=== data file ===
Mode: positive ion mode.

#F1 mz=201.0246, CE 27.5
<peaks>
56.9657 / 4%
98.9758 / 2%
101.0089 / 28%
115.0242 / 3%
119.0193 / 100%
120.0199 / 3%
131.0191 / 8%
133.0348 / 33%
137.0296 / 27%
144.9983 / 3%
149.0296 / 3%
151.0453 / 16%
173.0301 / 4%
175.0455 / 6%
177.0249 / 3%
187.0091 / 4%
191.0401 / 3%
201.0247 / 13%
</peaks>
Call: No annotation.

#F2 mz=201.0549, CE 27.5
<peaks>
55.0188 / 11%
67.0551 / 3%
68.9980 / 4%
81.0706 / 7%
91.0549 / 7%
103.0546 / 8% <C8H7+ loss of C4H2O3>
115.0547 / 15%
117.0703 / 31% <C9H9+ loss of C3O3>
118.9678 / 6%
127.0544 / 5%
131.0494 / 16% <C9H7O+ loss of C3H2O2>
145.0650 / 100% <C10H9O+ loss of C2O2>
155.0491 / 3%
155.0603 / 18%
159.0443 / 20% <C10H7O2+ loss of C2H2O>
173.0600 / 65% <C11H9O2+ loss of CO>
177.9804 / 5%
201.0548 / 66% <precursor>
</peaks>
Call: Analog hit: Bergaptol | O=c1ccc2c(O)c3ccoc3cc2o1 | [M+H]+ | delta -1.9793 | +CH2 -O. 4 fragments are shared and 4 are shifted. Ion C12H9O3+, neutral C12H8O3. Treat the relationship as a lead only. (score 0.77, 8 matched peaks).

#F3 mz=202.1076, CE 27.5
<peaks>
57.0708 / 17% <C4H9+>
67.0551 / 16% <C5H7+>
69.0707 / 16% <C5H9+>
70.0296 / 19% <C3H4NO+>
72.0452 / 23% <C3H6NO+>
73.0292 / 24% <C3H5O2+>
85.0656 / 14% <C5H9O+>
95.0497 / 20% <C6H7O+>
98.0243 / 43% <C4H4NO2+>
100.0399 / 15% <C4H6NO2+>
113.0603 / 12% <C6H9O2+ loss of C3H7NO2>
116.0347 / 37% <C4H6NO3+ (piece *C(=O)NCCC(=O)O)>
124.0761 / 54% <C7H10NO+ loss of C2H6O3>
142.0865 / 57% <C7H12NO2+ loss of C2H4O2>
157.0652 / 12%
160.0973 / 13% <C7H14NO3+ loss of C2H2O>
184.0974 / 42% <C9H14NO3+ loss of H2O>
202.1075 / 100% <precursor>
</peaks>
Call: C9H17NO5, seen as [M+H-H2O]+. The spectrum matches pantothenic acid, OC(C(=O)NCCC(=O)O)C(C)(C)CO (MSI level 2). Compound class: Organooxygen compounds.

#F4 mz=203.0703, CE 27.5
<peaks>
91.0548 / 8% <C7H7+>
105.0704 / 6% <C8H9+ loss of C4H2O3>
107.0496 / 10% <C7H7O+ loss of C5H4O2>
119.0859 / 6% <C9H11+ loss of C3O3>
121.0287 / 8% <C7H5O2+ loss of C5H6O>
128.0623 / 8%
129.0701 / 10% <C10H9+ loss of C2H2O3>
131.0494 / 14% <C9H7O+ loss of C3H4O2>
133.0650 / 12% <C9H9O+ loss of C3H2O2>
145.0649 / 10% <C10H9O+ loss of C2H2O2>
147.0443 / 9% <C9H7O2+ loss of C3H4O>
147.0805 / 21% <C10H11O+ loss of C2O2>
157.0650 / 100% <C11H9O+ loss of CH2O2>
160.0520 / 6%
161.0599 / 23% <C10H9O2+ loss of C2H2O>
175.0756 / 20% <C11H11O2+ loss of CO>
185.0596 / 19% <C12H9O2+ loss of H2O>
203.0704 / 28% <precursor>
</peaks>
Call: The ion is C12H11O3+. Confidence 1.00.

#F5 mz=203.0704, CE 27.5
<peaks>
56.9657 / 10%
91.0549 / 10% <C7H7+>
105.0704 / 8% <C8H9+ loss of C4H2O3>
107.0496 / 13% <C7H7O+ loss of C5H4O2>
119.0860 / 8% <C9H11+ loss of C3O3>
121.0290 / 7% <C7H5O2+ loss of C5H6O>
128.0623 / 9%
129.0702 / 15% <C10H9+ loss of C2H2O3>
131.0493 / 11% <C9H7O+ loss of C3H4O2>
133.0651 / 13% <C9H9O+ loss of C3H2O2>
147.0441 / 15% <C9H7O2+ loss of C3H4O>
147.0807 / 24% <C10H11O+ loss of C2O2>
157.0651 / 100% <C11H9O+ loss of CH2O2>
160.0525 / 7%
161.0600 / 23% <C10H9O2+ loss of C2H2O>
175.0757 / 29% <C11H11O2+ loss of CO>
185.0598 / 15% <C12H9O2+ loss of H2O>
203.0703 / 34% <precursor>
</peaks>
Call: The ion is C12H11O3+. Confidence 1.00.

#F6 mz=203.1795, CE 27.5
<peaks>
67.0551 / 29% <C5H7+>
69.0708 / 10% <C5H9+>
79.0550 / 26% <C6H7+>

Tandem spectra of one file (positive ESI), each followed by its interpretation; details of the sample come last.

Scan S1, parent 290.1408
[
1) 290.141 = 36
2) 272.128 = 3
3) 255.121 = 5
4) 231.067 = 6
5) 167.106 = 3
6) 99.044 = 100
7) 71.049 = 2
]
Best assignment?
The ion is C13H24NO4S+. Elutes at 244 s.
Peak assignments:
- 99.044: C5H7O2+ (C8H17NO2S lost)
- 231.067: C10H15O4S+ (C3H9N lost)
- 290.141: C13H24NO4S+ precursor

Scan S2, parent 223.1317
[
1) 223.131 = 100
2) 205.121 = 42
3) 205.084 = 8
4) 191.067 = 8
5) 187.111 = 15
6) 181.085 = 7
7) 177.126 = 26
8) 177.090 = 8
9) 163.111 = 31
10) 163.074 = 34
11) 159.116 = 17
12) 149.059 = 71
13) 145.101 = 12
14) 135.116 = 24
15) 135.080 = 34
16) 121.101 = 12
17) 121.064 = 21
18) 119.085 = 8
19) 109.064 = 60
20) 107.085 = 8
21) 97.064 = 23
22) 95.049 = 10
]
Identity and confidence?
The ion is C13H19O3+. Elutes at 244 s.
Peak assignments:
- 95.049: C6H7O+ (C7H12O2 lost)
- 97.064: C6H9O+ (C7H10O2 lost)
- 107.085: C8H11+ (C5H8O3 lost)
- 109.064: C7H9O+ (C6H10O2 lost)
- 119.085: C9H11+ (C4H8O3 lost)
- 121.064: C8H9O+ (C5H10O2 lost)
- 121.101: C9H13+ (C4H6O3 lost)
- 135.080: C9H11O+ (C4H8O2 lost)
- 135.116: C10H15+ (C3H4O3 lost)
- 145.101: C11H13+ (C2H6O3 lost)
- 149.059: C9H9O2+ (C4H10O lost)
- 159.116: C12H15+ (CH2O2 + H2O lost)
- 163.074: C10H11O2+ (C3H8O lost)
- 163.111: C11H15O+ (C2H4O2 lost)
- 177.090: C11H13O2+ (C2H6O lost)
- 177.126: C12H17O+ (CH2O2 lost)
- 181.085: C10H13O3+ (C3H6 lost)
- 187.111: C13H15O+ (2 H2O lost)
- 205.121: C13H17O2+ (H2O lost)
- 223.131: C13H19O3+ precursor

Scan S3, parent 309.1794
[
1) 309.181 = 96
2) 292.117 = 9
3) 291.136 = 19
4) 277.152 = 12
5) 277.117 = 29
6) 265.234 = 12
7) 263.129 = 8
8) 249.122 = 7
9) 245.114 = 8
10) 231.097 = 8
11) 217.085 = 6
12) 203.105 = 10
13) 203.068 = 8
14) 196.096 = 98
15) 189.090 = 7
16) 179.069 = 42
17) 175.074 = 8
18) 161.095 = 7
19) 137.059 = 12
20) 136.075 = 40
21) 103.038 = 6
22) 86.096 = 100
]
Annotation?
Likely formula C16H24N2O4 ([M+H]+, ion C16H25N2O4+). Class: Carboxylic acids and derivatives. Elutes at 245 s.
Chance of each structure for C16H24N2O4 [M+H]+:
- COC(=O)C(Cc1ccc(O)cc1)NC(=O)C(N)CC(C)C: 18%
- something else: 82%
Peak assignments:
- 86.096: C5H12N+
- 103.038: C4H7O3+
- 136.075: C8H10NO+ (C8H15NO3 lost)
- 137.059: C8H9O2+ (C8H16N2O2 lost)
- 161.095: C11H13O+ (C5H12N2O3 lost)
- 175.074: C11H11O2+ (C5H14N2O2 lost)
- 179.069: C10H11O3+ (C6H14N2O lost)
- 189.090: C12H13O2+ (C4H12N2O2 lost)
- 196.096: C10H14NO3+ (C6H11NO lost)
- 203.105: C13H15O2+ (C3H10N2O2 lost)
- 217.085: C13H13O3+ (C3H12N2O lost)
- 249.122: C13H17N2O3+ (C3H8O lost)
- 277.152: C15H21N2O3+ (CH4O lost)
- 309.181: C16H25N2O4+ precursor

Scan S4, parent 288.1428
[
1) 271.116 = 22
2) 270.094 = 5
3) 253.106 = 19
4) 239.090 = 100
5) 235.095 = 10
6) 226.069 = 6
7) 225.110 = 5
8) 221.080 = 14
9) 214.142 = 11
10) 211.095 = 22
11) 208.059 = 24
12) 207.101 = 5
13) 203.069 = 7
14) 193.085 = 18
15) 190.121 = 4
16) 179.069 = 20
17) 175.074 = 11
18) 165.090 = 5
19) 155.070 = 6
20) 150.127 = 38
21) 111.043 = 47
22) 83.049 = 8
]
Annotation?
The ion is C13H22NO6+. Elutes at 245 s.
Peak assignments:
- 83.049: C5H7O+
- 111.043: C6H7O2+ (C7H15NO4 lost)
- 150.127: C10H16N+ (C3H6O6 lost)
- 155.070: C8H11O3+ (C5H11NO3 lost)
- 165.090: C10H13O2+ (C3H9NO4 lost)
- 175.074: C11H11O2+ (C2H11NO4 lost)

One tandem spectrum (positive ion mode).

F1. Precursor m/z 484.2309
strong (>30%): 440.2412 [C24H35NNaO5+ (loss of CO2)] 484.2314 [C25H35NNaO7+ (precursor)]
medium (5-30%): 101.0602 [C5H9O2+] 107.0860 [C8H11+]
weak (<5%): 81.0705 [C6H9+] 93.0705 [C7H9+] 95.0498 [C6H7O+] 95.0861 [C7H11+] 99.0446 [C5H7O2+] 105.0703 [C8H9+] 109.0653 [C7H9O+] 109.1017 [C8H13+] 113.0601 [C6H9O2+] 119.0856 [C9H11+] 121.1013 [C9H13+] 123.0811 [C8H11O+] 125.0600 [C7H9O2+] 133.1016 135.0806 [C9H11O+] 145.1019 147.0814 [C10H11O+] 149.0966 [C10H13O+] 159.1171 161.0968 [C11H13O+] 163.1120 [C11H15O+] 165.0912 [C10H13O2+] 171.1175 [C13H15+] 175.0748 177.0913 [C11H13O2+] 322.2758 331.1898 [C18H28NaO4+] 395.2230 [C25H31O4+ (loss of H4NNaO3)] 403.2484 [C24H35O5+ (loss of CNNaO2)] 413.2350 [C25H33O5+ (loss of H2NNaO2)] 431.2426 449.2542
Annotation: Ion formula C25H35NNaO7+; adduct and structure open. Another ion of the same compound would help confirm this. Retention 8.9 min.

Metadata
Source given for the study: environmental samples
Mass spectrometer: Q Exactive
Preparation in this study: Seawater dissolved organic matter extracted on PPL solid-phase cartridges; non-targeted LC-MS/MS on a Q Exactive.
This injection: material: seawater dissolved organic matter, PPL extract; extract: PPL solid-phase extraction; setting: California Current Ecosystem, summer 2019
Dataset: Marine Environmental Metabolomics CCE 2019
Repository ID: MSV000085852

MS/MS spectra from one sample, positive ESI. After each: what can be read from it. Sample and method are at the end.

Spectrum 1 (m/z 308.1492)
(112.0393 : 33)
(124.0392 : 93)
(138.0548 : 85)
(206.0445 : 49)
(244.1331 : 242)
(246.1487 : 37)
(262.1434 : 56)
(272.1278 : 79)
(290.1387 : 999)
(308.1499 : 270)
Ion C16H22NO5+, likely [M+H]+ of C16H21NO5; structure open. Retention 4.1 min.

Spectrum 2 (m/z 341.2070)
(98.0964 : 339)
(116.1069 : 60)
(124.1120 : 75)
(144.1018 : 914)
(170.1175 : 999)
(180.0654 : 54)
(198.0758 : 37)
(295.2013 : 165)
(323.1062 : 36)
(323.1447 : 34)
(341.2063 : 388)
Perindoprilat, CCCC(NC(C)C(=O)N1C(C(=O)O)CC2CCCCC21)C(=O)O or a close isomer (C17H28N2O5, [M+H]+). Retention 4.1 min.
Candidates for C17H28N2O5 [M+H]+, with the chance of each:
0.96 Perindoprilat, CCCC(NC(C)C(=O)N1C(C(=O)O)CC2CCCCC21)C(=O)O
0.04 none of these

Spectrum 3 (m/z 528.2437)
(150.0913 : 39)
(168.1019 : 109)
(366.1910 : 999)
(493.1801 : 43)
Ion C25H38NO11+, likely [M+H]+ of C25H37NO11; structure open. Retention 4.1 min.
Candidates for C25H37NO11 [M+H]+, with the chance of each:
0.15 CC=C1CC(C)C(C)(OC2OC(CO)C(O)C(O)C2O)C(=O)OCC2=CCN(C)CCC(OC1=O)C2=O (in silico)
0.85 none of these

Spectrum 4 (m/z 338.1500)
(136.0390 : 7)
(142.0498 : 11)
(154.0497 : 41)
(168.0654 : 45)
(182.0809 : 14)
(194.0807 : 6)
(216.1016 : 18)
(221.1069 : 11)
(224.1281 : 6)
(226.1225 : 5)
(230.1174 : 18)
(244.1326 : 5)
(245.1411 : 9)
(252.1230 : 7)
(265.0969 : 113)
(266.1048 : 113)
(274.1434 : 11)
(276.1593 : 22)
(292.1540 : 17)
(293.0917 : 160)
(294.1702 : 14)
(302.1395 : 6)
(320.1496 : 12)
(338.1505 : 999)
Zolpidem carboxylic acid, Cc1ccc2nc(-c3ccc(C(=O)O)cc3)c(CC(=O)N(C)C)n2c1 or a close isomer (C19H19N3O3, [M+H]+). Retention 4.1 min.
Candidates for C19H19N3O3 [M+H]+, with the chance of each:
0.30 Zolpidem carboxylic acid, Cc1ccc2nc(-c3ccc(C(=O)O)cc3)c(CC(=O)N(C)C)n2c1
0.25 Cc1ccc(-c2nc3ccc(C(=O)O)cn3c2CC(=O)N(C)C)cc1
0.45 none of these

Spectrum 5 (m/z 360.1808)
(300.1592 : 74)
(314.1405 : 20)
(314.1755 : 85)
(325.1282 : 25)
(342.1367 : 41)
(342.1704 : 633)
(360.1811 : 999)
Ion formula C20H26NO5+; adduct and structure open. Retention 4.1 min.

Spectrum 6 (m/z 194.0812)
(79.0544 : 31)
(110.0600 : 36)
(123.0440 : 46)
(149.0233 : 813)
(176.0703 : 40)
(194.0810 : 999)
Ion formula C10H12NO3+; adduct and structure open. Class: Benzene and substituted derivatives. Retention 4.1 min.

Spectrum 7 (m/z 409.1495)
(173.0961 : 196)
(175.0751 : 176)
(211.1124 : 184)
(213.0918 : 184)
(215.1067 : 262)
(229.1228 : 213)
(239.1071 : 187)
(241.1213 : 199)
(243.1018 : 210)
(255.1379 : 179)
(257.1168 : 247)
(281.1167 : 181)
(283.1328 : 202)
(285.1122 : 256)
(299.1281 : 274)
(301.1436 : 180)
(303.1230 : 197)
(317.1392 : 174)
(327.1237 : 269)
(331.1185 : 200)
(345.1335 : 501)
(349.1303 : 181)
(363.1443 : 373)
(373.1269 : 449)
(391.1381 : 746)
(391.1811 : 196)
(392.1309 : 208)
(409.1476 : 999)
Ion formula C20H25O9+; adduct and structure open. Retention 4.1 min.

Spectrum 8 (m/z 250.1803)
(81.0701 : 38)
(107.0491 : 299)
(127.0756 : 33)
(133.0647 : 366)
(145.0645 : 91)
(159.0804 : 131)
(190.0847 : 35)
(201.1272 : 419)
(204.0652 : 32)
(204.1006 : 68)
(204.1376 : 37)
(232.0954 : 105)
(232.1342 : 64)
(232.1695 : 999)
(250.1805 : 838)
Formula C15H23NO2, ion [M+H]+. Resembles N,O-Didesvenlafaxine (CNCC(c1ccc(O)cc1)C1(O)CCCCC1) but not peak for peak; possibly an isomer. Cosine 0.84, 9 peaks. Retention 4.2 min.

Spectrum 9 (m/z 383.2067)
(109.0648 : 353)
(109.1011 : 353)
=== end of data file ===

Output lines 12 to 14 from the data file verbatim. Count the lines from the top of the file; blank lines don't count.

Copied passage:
137.0296 / 27%
144.9983 / 3%
149.0296 / 3%